Sometimes Farmgirls Become Revolutionaries is Florence Tate’s memoir and covers her political work and career, including early memories as one of the first black reporters at the Dayton Daily News, to becoming communications director for political organizations including the ALDCC (African Liberation Day Coordinating Committee) and National Urban Coalition. Also covered are her years as Marion Barry’s communications director during his candidacy and first year as mayor of D.C., and her tenure as press secretary for Rev. Jesse Jackson during his historic 1984 presidential campaign.
Becoming an ardent Pan Africanist who spent time in various African countries in the 70s, the memoir includes observations from Florence’s experiences at the Sixth Pan African Conference (6PAC), as well as conversations and letters from heads of African nations amassed during her time running the African Services Bureau. It records her eventual blackballing and denunciation in the 80s by many in the Black activist circle for her support of UNITA, the Angolan revolutionary party headed by the infamous Jonas Savimbi, and the devastation she suffered when Savimbi killed a family of young Angolan revolutionaries she’d embraced during the violent civil war.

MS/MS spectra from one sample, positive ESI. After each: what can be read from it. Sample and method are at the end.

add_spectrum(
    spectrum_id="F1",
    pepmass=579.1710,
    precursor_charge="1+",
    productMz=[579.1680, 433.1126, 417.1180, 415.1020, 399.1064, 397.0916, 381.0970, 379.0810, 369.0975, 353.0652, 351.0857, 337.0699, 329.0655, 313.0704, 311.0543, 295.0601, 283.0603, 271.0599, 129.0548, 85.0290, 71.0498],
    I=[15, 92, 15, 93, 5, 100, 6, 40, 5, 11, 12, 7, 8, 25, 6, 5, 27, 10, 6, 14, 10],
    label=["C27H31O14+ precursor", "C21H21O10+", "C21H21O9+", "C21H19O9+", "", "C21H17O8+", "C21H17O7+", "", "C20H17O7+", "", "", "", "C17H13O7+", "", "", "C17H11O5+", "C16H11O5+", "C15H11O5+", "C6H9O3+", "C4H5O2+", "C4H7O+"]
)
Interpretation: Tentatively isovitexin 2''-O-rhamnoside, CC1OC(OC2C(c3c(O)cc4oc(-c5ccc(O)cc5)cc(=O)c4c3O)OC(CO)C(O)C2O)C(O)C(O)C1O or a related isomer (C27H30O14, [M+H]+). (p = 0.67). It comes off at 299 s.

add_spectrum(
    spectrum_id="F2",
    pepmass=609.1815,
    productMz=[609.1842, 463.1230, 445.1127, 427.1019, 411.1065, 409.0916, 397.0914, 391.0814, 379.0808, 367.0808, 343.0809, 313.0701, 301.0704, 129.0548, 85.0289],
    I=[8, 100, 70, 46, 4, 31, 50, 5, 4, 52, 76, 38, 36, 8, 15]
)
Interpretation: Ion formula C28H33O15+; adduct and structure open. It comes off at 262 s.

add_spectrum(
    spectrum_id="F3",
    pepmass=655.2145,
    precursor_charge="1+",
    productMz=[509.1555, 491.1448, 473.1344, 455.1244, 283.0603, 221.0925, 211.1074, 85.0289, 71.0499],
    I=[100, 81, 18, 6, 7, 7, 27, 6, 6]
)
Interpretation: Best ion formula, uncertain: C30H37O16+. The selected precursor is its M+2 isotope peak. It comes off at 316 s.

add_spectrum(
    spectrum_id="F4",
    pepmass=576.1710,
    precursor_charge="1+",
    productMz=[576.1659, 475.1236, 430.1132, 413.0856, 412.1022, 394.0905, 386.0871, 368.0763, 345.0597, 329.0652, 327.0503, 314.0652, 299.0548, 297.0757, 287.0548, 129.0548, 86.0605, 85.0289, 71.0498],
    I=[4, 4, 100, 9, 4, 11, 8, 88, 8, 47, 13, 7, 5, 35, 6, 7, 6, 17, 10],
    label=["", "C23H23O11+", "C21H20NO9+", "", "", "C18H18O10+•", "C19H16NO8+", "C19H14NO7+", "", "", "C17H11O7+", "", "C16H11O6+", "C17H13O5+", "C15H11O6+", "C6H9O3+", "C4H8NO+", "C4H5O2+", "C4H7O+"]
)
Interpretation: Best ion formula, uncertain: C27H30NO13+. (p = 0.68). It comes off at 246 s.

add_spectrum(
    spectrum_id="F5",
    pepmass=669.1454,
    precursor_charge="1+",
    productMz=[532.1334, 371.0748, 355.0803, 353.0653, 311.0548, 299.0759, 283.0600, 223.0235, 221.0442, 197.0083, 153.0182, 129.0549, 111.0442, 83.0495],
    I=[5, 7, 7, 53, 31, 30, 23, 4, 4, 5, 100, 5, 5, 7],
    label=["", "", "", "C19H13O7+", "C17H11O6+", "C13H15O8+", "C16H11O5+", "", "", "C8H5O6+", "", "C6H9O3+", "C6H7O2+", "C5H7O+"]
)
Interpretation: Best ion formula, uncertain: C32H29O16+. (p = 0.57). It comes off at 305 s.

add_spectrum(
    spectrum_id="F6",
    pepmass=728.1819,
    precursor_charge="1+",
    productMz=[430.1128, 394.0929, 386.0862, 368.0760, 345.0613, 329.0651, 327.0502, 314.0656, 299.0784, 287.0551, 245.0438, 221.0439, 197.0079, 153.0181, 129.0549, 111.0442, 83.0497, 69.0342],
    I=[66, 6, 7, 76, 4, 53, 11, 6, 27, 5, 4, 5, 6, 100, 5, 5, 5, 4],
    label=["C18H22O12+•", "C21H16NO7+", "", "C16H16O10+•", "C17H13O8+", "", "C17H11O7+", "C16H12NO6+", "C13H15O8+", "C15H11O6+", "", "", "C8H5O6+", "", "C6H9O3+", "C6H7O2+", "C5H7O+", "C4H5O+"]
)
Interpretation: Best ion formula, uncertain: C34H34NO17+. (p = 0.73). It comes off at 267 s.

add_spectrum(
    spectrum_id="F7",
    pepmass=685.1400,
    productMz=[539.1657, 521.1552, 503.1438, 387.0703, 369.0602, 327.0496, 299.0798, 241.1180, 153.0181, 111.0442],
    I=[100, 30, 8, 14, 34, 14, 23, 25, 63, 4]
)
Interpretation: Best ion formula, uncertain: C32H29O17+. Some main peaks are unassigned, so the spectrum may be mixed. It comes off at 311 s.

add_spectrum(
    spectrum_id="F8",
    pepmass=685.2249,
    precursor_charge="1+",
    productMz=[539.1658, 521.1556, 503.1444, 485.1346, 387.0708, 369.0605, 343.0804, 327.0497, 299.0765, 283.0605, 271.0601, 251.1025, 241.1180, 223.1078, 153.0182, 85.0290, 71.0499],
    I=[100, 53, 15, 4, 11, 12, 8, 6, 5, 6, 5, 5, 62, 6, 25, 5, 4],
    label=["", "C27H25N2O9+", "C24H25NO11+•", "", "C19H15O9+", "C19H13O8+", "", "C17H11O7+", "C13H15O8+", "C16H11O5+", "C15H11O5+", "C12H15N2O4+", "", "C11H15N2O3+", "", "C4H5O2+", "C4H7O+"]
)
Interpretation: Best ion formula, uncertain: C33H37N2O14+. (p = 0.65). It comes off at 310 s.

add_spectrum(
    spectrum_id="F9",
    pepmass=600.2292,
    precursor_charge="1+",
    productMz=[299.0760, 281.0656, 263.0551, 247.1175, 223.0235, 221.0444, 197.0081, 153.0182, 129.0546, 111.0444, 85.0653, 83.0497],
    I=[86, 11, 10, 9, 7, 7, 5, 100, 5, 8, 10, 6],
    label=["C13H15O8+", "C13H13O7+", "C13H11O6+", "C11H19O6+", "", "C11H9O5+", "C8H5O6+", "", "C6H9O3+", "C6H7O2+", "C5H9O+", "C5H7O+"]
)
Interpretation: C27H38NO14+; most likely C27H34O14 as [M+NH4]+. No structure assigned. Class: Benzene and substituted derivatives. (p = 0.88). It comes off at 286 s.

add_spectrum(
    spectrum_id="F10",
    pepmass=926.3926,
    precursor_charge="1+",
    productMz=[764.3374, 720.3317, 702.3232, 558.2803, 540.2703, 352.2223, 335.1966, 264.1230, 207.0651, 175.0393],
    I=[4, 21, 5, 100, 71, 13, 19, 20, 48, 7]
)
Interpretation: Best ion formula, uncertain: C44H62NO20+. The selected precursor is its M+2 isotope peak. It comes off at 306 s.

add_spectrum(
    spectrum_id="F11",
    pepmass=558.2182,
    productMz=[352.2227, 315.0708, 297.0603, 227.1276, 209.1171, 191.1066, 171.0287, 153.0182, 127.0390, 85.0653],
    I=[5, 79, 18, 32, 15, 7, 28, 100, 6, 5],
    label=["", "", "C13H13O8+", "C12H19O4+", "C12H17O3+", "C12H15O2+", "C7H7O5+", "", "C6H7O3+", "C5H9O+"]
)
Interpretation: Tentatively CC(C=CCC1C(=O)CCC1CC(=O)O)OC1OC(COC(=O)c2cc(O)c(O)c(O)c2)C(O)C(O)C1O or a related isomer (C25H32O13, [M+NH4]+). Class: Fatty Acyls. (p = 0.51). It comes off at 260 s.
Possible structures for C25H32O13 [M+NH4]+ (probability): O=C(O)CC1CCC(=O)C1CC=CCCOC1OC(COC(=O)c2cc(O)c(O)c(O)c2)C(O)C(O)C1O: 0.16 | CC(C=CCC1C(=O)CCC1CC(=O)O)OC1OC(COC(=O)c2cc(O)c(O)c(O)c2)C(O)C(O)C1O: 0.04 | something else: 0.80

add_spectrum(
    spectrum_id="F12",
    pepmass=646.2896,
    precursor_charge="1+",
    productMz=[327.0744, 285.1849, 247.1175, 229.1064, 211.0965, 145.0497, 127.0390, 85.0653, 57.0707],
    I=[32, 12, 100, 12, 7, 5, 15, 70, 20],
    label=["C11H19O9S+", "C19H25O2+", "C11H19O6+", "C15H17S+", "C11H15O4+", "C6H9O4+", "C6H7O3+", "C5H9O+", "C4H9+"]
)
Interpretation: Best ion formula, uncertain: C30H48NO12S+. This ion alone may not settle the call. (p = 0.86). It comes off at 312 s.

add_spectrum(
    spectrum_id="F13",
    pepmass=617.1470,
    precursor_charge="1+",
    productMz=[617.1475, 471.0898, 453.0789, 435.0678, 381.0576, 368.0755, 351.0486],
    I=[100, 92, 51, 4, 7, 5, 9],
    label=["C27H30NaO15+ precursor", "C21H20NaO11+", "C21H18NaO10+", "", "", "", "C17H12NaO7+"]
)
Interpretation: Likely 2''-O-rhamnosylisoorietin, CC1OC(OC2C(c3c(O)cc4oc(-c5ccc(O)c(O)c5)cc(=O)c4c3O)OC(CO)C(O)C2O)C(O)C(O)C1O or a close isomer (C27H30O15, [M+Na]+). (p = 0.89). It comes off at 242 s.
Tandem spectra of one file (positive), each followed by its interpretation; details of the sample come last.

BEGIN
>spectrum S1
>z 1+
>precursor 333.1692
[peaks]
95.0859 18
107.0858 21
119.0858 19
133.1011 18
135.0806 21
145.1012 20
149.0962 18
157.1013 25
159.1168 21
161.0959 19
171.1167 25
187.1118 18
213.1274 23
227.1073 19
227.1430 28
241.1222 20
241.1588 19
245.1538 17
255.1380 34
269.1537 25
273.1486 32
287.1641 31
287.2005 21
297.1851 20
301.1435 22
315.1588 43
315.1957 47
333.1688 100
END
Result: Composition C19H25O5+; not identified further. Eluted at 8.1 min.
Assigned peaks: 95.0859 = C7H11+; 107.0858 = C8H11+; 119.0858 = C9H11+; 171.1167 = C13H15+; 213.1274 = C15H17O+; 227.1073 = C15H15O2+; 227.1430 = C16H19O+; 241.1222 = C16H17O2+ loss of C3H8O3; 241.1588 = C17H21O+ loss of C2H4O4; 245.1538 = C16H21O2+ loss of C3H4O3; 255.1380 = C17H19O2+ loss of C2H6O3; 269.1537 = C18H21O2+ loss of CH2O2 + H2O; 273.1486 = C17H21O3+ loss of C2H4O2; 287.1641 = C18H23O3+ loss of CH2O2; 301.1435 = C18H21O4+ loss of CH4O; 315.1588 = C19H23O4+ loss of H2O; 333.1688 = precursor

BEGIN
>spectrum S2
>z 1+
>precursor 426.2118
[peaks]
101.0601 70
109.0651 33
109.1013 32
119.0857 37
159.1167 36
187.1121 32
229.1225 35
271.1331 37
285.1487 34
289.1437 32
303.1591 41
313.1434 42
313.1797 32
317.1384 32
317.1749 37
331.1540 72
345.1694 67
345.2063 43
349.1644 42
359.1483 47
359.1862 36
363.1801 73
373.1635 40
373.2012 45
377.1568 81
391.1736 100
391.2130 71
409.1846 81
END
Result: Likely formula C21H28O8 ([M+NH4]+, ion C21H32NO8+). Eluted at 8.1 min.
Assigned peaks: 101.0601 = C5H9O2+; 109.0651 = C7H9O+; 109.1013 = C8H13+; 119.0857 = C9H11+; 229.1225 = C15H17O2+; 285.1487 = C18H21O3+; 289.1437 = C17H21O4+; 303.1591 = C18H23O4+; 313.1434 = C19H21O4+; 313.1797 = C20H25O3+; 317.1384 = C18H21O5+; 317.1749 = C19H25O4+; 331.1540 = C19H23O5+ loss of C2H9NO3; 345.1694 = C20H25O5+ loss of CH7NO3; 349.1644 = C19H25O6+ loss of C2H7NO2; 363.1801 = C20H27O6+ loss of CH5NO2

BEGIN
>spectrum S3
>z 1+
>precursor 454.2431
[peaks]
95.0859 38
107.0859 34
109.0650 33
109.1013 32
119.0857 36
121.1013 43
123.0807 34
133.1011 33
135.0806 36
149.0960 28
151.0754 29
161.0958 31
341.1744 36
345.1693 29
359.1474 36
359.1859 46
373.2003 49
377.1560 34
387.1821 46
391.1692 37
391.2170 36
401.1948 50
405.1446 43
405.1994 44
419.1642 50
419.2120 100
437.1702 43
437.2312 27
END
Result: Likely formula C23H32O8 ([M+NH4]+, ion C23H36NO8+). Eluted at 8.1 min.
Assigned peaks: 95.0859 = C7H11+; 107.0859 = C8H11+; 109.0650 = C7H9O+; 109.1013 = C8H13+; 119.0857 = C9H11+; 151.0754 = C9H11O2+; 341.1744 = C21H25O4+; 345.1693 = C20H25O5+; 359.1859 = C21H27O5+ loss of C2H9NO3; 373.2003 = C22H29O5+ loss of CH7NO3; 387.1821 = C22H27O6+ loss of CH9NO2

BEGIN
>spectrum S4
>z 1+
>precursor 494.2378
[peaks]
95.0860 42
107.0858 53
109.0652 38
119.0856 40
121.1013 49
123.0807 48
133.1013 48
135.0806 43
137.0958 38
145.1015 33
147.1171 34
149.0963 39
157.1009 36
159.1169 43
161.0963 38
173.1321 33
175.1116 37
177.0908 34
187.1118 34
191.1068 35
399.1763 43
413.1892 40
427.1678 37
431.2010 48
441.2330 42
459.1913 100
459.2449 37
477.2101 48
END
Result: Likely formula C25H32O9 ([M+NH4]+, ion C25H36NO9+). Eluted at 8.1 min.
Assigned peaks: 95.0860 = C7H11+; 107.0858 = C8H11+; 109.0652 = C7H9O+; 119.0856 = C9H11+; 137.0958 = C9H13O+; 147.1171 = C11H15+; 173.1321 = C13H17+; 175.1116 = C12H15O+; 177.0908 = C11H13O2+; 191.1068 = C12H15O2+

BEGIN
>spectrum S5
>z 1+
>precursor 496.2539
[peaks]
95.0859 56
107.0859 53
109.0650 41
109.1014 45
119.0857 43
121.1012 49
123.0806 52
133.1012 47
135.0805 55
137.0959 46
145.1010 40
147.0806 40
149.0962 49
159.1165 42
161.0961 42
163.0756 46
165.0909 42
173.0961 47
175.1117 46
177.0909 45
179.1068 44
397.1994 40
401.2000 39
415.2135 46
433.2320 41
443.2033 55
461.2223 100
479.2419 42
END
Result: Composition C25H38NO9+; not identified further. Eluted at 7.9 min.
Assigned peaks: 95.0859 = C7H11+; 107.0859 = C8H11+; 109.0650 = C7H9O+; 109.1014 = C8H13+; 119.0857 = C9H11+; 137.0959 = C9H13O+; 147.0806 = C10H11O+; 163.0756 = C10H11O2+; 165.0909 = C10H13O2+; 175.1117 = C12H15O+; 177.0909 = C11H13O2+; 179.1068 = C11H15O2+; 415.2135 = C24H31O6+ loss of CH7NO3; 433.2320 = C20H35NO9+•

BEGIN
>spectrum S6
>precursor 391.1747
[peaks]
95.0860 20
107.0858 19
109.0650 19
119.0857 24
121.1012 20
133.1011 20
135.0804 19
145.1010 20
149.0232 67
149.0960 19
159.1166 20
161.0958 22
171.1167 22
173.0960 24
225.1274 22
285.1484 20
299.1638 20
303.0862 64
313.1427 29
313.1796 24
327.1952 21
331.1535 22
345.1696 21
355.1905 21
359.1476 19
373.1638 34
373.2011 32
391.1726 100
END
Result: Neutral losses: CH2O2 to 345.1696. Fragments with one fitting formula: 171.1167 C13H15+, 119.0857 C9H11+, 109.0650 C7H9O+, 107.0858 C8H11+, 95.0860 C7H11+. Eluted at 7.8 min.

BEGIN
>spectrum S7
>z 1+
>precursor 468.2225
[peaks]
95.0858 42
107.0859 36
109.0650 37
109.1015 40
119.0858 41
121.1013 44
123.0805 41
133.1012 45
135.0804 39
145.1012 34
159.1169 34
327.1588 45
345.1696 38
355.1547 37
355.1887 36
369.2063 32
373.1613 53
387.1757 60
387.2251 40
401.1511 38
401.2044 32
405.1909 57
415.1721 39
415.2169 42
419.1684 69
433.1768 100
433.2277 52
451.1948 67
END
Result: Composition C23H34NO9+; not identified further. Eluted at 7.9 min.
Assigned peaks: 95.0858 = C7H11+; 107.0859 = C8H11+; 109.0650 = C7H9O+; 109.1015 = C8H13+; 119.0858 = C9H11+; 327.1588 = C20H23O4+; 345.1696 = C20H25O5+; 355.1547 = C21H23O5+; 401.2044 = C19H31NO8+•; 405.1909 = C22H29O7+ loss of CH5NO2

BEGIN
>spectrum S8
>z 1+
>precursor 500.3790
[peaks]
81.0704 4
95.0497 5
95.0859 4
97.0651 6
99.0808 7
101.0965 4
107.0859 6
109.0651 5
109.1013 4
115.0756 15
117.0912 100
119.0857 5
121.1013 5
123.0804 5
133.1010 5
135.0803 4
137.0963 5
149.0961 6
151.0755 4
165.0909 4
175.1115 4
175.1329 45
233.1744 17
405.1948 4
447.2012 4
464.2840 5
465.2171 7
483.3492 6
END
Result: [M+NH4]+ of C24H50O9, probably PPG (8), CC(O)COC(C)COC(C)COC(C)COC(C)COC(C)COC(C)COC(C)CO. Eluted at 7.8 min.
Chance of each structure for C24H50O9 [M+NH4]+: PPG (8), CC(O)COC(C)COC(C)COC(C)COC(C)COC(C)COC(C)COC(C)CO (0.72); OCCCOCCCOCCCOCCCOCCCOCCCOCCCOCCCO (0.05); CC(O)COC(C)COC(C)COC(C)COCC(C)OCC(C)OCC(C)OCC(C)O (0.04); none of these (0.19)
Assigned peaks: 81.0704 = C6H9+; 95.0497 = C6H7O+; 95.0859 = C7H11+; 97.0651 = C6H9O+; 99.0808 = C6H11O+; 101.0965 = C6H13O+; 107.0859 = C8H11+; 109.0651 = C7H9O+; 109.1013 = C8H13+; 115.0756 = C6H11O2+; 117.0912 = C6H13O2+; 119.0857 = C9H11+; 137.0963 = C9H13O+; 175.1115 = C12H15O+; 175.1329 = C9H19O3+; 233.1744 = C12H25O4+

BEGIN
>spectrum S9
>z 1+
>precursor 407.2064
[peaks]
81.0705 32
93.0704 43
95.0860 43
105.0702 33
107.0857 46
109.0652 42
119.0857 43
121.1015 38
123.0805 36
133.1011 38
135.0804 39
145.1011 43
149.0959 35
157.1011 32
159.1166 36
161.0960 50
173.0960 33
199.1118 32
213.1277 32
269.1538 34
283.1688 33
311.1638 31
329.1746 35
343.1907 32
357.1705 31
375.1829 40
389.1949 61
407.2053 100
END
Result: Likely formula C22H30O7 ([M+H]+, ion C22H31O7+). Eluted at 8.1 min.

Tate recalls her earliest years in Jim Crow Tennessee and poignantly recounts her struggles as an abandoned child who grew to raise her own family while battling an often debilitating, life-long clinical depression. Her first-person narrative is punctuated with personal accounts and memories of friends, including civil rights lawyer Michael Tarif Warren and New York Times writer Paul Delaney.